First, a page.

Do You Check the Background of Everyone of
Your Temp and Perm Placements? If Not,
How Much it Could Cost You?
In these recessionary times, companies must address the fine print – caveat emptor (or buyer beware) means little when facing client anger and litigation.
When the Jane Doe Staffing Agency hired contract worker Elaine to work for some of their top legal clients, they did so based on Elaine’s impressive credentials and some glowing personal recommendations. The agency placed Elaine in a temp-to-hire position with their top client, a downtown law firm that did $250K in business with Jane Doe Staffing annually. Within months, Elaine was hired by the law firm in a permanent position.
However, it wasn’t long before accounting discrepancies were noticed. An internal audit revealed that Elaine was embezzling money from her new employer. After Elaine’s arrest, the law firm was informed by the police that an arrest report indicated Elaine had been in trouble before for fraudulent behavior. The client performed its own background check over the Internet. The inexpensive Internet check turned up exactly what the arrest report had shown – Elaine had a history of prior arrests.
The law firm contacted Jane Doe Staffing and demanded to know why the agency hadn’t informed them of Elaine’s history. “Had you told me this, I would never have hired her!” said the owner of the law firm. Jane Doe Staffing had no answer – they contended that the law firm didn’t ask for the background check, so one wasn’t performed. Understandably, the law firm filed suit against Jane Doe Staffing to recover not only the fee they paid the agency, but also for the money Elaine embezzled – more than $450K.
Aren’t your clients exposed to similar losses? Most importantly, if they are exposed then you are exposed. Does your company make background checks a mandatory business practice, or are your clients expected to know to ask for them? Where and when do you inform your clients of your agency’s policy on background checks? Remember the courts hold that you are the expert, you are the staffing firm, and as such it is far harder for you to win these type cases.
More than likely your fee agreement clearly spells out the terms of payment, replacement if the client is not satisfied with the help, and detailed information about what the client can expect from your agency. Does this document, or any accompanying document, detail your agency’s policy on background checks? Do your clients really know what you do or do not provide? Are you sure?
In these tough economic times with so much competition and few placement or job opportunities, you need to set your agency apart with proper due diligence. If your client can get better results either internally or online, why would they need you? In order to survive, your agency needs to offer more than the standard job search companies or resume-posting sites. In these tough economic times if you expose yourself to loss most clients will exploit your exposure with a lawsuit.
Here are some suggestions on how to win client business and retain client satisfaction:
Revise client agreement to include your position on background checks. Be sure the client reads, understands, and signs when or if you will perform and under what circumstances. Keep this original signed document on file and send the client his copy.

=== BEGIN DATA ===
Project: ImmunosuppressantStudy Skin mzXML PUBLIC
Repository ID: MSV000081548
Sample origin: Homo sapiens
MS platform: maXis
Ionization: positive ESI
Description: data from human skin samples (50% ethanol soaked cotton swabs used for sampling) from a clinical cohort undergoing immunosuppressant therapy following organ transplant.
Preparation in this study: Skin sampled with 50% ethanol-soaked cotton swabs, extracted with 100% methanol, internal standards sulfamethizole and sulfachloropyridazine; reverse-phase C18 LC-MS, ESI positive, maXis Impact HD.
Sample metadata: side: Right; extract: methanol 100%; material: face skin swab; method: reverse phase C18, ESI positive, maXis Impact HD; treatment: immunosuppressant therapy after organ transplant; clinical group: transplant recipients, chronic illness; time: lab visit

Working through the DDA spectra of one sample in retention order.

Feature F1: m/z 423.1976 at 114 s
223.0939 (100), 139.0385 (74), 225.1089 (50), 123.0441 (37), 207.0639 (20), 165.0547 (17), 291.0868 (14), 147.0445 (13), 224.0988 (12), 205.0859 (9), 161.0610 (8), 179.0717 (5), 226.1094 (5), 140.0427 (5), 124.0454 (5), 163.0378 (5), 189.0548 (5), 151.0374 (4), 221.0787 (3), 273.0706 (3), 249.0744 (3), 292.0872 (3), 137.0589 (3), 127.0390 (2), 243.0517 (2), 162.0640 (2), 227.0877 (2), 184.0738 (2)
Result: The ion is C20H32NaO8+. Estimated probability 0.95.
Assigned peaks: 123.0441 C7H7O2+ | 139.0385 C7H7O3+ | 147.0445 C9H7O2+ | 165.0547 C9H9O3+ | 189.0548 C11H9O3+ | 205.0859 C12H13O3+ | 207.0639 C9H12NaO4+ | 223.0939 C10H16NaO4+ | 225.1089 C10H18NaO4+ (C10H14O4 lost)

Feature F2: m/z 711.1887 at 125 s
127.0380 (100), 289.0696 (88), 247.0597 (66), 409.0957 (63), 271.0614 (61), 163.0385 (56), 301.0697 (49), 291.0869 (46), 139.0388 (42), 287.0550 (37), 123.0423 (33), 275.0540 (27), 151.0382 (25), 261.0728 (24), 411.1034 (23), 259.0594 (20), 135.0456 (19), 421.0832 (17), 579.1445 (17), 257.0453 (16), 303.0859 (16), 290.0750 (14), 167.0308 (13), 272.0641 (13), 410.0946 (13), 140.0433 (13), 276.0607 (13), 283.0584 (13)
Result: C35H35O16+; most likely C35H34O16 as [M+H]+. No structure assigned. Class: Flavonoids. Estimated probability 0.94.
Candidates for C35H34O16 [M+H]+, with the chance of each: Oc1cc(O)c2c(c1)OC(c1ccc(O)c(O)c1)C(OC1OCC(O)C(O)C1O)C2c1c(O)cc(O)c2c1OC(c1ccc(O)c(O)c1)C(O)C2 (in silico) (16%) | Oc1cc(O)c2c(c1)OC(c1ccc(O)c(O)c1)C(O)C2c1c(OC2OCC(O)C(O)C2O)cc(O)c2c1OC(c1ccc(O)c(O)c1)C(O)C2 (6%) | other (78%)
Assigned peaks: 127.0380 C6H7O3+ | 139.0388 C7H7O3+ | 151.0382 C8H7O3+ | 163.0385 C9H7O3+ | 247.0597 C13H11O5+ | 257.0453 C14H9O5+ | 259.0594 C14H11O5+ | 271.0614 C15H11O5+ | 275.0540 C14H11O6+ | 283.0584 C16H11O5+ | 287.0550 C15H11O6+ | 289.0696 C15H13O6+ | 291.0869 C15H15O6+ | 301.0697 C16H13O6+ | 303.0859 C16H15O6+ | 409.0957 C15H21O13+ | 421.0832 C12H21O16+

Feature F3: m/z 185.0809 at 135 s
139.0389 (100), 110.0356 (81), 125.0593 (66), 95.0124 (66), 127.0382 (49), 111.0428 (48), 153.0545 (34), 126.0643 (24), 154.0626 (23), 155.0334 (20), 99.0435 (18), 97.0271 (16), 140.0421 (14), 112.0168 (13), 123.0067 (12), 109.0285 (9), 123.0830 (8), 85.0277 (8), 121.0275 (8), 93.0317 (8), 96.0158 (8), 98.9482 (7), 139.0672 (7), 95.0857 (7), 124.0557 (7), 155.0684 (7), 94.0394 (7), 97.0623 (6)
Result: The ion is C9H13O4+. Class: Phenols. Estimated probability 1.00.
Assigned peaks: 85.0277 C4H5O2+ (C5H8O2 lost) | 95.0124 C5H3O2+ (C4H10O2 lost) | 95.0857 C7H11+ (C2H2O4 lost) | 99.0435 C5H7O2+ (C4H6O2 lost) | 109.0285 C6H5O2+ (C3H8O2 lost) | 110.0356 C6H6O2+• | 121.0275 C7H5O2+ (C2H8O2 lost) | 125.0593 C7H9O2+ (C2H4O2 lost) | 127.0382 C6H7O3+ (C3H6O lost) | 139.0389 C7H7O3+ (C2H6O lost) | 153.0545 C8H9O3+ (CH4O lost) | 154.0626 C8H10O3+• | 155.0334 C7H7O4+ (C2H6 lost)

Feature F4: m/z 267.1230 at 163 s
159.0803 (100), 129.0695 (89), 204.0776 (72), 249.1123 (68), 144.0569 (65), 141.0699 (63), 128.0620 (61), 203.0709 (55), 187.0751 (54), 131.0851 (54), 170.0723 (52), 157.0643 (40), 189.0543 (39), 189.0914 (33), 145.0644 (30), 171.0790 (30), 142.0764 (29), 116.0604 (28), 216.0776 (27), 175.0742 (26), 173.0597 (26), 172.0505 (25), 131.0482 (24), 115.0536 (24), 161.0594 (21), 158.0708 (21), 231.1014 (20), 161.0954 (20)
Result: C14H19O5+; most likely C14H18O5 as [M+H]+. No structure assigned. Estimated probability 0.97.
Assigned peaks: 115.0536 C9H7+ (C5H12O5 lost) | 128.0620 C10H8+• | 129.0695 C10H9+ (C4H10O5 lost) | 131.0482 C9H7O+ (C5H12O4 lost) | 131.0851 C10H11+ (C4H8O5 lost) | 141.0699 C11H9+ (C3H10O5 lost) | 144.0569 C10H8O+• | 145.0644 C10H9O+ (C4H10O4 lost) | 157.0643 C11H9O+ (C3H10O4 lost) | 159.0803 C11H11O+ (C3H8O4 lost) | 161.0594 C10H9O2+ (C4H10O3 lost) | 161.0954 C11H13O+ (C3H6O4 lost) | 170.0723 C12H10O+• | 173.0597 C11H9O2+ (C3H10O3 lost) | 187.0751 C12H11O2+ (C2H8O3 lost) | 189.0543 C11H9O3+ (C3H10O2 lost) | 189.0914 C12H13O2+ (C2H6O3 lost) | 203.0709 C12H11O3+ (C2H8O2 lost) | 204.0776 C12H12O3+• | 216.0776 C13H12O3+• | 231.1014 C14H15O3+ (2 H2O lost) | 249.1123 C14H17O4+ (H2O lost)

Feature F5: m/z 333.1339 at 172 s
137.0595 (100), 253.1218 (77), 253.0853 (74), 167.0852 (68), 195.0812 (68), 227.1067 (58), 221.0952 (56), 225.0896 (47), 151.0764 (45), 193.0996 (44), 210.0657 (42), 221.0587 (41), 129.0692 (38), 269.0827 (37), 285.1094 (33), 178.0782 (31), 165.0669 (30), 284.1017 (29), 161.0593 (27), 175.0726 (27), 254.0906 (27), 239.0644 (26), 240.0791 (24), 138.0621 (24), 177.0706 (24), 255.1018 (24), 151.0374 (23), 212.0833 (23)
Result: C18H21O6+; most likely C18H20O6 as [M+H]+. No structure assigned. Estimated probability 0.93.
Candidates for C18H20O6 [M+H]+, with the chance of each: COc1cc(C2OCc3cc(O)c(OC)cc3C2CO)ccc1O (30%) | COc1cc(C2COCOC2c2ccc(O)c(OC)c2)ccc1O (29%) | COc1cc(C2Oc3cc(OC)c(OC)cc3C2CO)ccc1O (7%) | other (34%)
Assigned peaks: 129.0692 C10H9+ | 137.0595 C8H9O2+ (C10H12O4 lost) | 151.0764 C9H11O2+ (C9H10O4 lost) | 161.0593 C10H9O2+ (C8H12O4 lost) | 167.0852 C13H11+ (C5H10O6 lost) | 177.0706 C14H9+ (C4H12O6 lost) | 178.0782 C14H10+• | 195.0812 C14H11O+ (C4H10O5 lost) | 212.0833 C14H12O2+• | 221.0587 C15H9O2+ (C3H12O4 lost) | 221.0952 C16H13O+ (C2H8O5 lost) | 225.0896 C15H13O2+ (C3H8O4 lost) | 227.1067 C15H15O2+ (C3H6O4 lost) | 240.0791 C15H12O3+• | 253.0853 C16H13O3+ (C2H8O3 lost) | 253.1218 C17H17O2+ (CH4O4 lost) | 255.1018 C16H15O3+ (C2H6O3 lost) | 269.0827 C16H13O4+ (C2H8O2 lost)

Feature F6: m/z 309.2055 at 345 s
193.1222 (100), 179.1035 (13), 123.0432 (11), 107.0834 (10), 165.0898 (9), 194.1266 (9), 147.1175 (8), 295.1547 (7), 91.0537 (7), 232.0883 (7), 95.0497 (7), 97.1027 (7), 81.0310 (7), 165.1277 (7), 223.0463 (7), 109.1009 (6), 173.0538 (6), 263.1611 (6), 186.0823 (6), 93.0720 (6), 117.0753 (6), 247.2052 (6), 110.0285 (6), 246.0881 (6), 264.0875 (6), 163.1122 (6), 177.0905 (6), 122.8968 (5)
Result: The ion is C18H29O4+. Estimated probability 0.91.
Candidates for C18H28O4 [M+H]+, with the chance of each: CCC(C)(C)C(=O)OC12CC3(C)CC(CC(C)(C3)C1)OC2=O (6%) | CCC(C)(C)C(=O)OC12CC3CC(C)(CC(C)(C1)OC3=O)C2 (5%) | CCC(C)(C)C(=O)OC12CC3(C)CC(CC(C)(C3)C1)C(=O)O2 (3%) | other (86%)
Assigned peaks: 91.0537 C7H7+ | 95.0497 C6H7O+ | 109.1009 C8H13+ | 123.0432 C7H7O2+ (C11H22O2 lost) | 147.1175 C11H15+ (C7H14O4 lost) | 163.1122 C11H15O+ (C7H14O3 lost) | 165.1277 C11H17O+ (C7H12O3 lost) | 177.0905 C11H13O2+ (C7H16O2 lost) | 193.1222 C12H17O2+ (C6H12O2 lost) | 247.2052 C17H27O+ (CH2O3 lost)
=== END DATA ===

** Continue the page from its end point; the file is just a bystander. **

Check with your insurance representative. Many carriers have agreements with background check vendors for discounted costs for their policyholders. Set up a procedure and make sure it is followed. Make background checks a mandatory business practice. Contract workers represent the best (and sometimes the worst) of what your company has to offer. These contract workers are your product; is your product sound? By screening all applicants before hiring them, you can protect your company from reputation damage or, worse, legal action.
Share all screening information with employees before you place them and advise your employee that you will share all screening information with clients they are to be placed with. Provide each employee with the results of the initial screenings and discuss any concerns with your employee advising them that, if they are placed, the information will be shared with your client. Make this a regular part of your employee/client interactions. Have each employee sign a document advising that they are aware of this practice; if the employee is not willing to sign the document then it is an obvious red flag not to utilize that potential employee. Additionally, you must have a discussion with your client revealing the employee screening results.
Inform client companies of their right to conduct more thorough background screenings. Educate them on how more in-depth screening can uncover potential issues not included in your initial screenings
Get it in writing. If you decide against mandatory background checks, make sure you present to your client in writing documentation that clearly states background screenings are at the client’s request and not performed automatically and you are not responsible for any information that may be in the background.
Review coverage options to further protect your staffing firm. Even the most diligent hiring processes can miss something. Be sure your company has appropriate coverage to handle any risks brought on by temporary staff errors or omissions.